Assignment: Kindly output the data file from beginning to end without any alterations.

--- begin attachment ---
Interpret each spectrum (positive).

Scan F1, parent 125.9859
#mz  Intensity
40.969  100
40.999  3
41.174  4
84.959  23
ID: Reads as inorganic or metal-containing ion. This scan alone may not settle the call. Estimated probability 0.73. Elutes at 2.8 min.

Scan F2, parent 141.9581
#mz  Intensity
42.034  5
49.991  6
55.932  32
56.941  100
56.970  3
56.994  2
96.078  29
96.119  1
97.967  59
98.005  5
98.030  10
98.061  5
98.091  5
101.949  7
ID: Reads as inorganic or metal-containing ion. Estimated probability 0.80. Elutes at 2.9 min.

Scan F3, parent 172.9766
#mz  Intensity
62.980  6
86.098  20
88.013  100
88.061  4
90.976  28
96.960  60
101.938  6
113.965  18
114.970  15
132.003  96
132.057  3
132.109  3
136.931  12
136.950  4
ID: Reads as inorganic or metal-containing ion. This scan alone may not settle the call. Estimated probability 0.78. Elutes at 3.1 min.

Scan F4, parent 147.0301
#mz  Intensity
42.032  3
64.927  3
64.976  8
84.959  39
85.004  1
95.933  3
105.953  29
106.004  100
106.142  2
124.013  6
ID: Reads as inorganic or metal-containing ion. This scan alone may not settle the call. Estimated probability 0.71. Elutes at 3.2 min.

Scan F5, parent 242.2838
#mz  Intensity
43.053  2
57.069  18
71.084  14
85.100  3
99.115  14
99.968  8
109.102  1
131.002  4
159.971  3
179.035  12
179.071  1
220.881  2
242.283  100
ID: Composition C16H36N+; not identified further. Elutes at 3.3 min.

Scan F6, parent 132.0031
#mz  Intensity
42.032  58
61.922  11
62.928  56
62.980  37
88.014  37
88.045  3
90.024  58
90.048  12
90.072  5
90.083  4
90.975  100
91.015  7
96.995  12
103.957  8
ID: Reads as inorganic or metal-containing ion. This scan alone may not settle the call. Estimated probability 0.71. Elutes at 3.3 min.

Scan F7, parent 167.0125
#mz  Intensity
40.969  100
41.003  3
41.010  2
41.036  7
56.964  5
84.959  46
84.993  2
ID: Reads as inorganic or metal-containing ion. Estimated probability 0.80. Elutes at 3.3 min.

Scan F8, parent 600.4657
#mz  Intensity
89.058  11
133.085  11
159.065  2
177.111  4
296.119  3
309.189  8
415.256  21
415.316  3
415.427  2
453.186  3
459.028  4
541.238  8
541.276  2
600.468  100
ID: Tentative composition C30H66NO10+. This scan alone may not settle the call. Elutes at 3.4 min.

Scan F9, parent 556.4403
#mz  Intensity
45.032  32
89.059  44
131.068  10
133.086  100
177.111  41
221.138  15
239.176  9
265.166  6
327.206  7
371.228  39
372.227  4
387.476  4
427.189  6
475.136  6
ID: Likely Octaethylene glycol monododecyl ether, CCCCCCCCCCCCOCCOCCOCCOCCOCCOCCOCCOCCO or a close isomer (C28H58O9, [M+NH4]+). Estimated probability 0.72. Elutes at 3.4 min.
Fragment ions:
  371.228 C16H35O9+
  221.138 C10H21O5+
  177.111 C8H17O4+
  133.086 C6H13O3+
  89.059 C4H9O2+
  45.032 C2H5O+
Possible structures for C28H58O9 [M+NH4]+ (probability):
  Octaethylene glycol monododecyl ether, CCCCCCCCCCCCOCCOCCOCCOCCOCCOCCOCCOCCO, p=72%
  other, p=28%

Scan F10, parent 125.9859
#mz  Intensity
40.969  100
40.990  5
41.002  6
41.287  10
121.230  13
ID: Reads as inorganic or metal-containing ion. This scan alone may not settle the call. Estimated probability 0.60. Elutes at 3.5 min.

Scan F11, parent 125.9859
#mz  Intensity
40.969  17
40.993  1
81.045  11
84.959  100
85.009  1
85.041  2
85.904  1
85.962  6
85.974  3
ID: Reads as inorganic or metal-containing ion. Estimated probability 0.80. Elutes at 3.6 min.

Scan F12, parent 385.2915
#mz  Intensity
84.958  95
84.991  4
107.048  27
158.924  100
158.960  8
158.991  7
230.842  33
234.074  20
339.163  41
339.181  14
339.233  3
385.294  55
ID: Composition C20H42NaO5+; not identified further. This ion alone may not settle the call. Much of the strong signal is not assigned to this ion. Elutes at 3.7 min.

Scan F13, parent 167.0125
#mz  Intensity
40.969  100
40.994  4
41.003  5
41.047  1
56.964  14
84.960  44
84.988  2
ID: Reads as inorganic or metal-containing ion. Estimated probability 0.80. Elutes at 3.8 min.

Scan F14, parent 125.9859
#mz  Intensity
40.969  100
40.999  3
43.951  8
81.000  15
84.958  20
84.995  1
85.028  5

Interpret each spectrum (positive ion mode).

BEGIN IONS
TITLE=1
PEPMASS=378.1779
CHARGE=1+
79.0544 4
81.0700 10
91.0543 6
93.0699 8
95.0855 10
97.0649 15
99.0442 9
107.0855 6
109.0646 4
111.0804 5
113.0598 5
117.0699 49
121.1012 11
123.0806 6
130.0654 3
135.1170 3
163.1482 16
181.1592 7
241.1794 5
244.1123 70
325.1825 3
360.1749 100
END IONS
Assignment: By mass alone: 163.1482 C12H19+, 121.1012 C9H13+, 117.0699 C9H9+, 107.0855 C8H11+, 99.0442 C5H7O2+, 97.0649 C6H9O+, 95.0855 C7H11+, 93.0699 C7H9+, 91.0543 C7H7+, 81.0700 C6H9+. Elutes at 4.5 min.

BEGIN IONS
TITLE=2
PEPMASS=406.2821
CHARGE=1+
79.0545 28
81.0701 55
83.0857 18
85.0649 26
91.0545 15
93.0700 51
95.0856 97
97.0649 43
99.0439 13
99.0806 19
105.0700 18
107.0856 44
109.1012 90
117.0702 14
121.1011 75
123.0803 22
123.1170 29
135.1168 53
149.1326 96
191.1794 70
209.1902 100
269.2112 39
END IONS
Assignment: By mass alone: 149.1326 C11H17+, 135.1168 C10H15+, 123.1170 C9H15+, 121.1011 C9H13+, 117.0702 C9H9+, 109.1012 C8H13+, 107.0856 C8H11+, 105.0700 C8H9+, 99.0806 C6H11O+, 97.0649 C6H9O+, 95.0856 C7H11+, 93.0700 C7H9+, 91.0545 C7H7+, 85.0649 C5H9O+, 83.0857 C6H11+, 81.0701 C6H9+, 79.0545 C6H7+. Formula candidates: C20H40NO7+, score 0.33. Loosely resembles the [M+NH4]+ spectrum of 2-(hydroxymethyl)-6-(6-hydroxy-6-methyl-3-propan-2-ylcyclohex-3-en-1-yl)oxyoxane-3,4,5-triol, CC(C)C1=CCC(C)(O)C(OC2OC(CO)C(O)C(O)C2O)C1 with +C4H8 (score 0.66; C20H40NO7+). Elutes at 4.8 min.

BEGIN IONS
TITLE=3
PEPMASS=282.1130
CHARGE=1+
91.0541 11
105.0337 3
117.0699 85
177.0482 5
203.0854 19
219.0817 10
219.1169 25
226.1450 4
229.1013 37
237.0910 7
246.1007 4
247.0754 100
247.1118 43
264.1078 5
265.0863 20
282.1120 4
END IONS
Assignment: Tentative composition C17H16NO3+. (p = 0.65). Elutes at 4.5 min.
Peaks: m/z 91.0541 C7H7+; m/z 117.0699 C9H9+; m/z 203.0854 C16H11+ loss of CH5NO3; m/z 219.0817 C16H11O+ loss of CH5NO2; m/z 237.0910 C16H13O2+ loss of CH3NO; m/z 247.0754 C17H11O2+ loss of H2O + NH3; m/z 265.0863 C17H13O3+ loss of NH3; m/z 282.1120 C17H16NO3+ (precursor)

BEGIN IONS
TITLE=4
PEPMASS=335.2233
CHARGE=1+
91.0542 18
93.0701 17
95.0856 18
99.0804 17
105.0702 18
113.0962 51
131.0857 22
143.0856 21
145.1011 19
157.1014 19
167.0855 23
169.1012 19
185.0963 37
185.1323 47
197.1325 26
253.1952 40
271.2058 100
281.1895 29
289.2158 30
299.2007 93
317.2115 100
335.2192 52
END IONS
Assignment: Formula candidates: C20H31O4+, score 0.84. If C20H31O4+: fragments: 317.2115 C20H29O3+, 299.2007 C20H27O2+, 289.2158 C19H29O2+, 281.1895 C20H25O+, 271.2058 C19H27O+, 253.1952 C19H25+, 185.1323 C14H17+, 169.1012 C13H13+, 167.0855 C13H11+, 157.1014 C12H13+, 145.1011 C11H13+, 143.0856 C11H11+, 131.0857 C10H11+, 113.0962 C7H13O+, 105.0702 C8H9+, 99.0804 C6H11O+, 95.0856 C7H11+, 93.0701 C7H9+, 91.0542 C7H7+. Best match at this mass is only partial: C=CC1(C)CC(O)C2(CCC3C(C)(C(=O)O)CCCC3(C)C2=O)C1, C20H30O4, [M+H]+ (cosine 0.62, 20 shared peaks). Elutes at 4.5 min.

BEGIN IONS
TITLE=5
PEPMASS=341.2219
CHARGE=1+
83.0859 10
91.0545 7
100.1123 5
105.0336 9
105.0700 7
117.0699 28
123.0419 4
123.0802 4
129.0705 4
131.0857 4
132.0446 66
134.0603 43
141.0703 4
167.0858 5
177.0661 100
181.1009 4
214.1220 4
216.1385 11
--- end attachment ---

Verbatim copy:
Interpret each spectrum (positive).

Scan F1, parent 125.9859
#mz  Intensity
40.969  100
40.999  3
41.174  4
84.959  23
ID: Reads as inorganic or metal-containing ion. This scan alone may not settle the call. Estimated probability 0.73. Elutes at 2.8 min.

Scan F2, parent 141.9581
#mz  Intensity
42.034  5
49.991  6
55.932  32
56.941  100
56.970  3
56.994  2
96.078  29
96.119  1
97.967  59
98.005  5
98.030  10
98.061  5
98.091  5
101.949  7
ID: Reads as inorganic or metal-containing ion. Estimated probability 0.80. Elutes at 2.9 min.

Scan F3, parent 172.9766
#mz  Intensity
62.980  6
86.098  20
88.013  100
88.061  4
90.976  28
96.960  60
101.938  6
113.965  18
114.970  15
132.003  96
132.057  3
132.109  3
136.931  12
136.950  4
ID: Reads as inorganic or metal-containing ion. This scan alone may not settle the call. Estimated probability 0.78. Elutes at 3.1 min.

Scan F4, parent 147.0301
#mz  Intensity
42.032  3
64.927  3
64.976  8
84.959  39
85.004  1
95.933  3
105.953  29
106.004  100
106.142  2
124.013  6
ID: Reads as inorganic or metal-containing ion. This scan alone may not settle the call. Estimated probability 0.71. Elutes at 3.2 min.

Scan F5, parent 242.2838
#mz  Intensity
43.053  2
57.069  18
71.084  14
85.100  3
99.115  14
99.968  8
109.102  1
131.002  4
159.971  3
179.035  12
179.071  1
220.881  2
242.283  100
ID: Composition C16H36N+; not identified further. Elutes at 3.3 min.

Scan F6, parent 132.0031
#mz  Intensity
42.032  58
61.922  11
62.928  56
62.980  37
88.014  37
88.045  3
90.024  58
90.048  12
90.072  5
90.083  4
90.975  100
91.015  7
96.995  12
103.957  8
ID: Reads as inorganic or metal-containing ion. This scan alone may not settle the call. Estimated probability 0.71. Elutes at 3.3 min.

Scan F7, parent 167.0125
#mz  Intensity
40.969  100
41.003  3
41.010  2
41.036  7
56.964  5
84.959  46
84.993  2
ID: Reads as inorganic or metal-containing ion. Estimated probability 0.80. Elutes at 3.3 min.

Scan F8, parent 600.4657
#mz  Intensity
89.058  11
133.085  11
159.065  2
177.111  4
296.119  3
309.189  8
415.256  21
415.316  3
415.427  2
453.186  3
459.028  4
541.238  8
541.276  2
600.468  100
ID: Tentative composition C30H66NO10+. This scan alone may not settle the call. Elutes at 3.4 min.

Scan F9, parent 556.4403
#mz  Intensity
45.032  32
89.059  44
131.068  10
133.086  100
177.111  41
221.138  15
239.176  9
265.166  6
327.206  7
371.228  39
372.227  4
387.476  4
427.189  6
475.136  6
ID: Likely Octaethylene glycol monododecyl ether, CCCCCCCCCCCCOCCOCCOCCOCCOCCOCCOCCOCCO or a close isomer (C28H58O9, [M+NH4]+). Estimated probability 0.72. Elutes at 3.4 min.
Fragment ions:
  371.228 C16H35O9+
  221.138 C10H21O5+
  177.111 C8H17O4+
  133.086 C6H13O3+
  89.059 C4H9O2+
  45.032 C2H5O+
Possible structures for C28H58O9 [M+NH4]+ (probability):
  Octaethylene glycol monododecyl ether, CCCCCCCCCCCCOCCOCCOCCOCCOCCOCCOCCOCCO, p=72%
  other, p=28%

Scan F10, parent 125.9859
#mz  Intensity
40.969  100
40.990  5
41.002  6
41.287  10
121.230  13
ID: Reads as inorganic or metal-containing ion. This scan alone may not settle the call. Estimated probability 0.60. Elutes at 3.5 min.

Scan F11, parent 125.9859
#mz  Intensity
40.969  17
40.993  1
81.045  11
84.959  100
85.009  1
85.041  2
85.904  1
85.962  6
85.974  3
ID: Reads as inorganic or metal-containing ion. Estimated probability 0.80. Elutes at 3.6 min.

Scan F12, parent 385.2915
#mz  Intensity
84.958  95
84.991  4
107.048  27
158.924  100
158.960  8
158.991  7
230.842  33
234.074  20
339.163  41
339.181  14
339.233  3
385.294  55
ID: Composition C20H42NaO5+; not identified further. This ion alone may not settle the call. Much of the strong signal is not assigned to this ion. Elutes at 3.7 min.

Scan F13, parent 167.0125
#mz  Intensity
40.969  100
40.994  4
41.003  5
41.047  1
56.964  14
84.960  44
84.988  2
ID: Reads as inorganic or metal-containing ion. Estimated probability 0.80. Elutes at 3.8 min.

Scan F14, parent 125.9859
#mz  Intensity
40.969  100
40.999  3
43.951  8
81.000  15
84.958  20
84.995  1
85.028  5

Interpret each spectrum (positive ion mode).

BEGIN IONS
TITLE=1
PEPMASS=378.1779
CHARGE=1+
79.0544 4
81.0700 10
91.0543 6
93.0699 8
95.0855 10
97.0649 15
99.0442 9
107.0855 6
109.0646 4
111.0804 5
113.0598 5
117.0699 49
121.1012 11
123.0806 6
130.0654 3
135.1170 3
163.1482 16
181.1592 7
241.1794 5
244.1123 70
325.1825 3
360.1749 100
END IONS
Assignment: By mass alone: 163.1482 C12H19+, 121.1012 C9H13+, 117.0699 C9H9+, 107.0855 C8H11+, 99.0442 C5H7O2+, 97.0649 C6H9O+, 95.0855 C7H11+, 93.0699 C7H9+, 91.0543 C7H7+, 81.0700 C6H9+. Elutes at 4.5 min.

BEGIN IONS
TITLE=2
PEPMASS=406.2821
CHARGE=1+
79.0545 28
81.0701 55
83.0857 18
85.0649 26
91.0545 15
93.0700 51
95.0856 97
97.0649 43
99.0439 13
99.0806 19
105.0700 18
107.0856 44
109.1012 90
117.0702 14
121.1011 75
123.0803 22
123.1170 29
135.1168 53
149.1326 96
191.1794 70
209.1902 100
269.2112 39
END IONS
Assignment: By mass alone: 149.1326 C11H17+, 135.1168 C10H15+, 123.1170 C9H15+, 121.1011 C9H13+, 117.0702 C9H9+, 109.1012 C8H13+, 107.0856 C8H11+, 105.0700 C8H9+, 99.0806 C6H11O+, 97.0649 C6H9O+, 95.0856 C7H11+, 93.0700 C7H9+, 91.0545 C7H7+, 85.0649 C5H9O+, 83.0857 C6H11+, 81.0701 C6H9+, 79.0545 C6H7+. Formula candidates: C20H40NO7+, score 0.33. Loosely resembles the [M+NH4]+ spectrum of 2-(hydroxymethyl)-6-(6-hydroxy-6-methyl-3-propan-2-ylcyclohex-3-en-1-yl)oxyoxane-3,4,5-triol, CC(C)C1=CCC(C)(O)C(OC2OC(CO)C(O)C(O)C2O)C1 with +C4H8 (score 0.66; C20H40NO7+). Elutes at 4.8 min.

BEGIN IONS
TITLE=3
PEPMASS=282.1130
CHARGE=1+
91.0541 11
105.0337 3
117.0699 85
177.0482 5
203.0854 19
219.0817 10
219.1169 25
226.1450 4
229.1013 37
237.0910 7
246.1007 4
247.0754 100
247.1118 43
264.1078 5
265.0863 20
282.1120 4
END IONS
Assignment: Tentative composition C17H16NO3+. (p = 0.65). Elutes at 4.5 min.
Peaks: m/z 91.0541 C7H7+; m/z 117.0699 C9H9+; m/z 203.0854 C16H11+ loss of CH5NO3; m/z 219.0817 C16H11O+ loss of CH5NO2; m/z 237.0910 C16H13O2+ loss of CH3NO; m/z 247.0754 C17H11O2+ loss of H2O + NH3; m/z 265.0863 C17H13O3+ loss of NH3; m/z 282.1120 C17H16NO3+ (precursor)

BEGIN IONS
TITLE=4
PEPMASS=335.2233
CHARGE=1+
91.0542 18
93.0701 17
95.0856 18
99.0804 17
105.0702 18
113.0962 51
131.0857 22
143.0856 21
145.1011 19
157.1014 19
167.0855 23
169.1012 19
185.0963 37
185.1323 47
197.1325 26
253.1952 40
271.2058 100
281.1895 29
289.2158 30
299.2007 93
317.2115 100
335.2192 52
END IONS
Assignment: Formula candidates: C20H31O4+, score 0.84. If C20H31O4+: fragments: 317.2115 C20H29O3+, 299.2007 C20H27O2+, 289.2158 C19H29O2+, 281.1895 C20H25O+, 271.2058 C19H27O+, 253.1952 C19H25+, 185.1323 C14H17+, 169.1012 C13H13+, 167.0855 C13H11+, 157.1014 C12H13+, 145.1011 C11H13+, 143.0856 C11H11+, 131.0857 C10H11+, 113.0962 C7H13O+, 105.0702 C8H9+, 99.0804 C6H11O+, 95.0856 C7H11+, 93.0701 C7H9+, 91.0542 C7H7+. Best match at this mass is only partial: C=CC1(C)CC(O)C2(CCC3C(C)(C(=O)O)CCCC3(C)C2=O)C1, C20H30O4, [M+H]+ (cosine 0.62, 20 shared peaks). Elutes at 4.5 min.

BEGIN IONS
TITLE=5
PEPMASS=341.2219
CHARGE=1+
83.0859 10
91.0545 7
100.1123 5
105.0336 9
105.0700 7
117.0699 28
123.0419 4
123.0802 4
129.0705 4
131.0857 4
132.0446 66
134.0603 43
141.0703 4
167.0858 5
177.0661 100
181.1009 4
214.1220 4
216.1385 11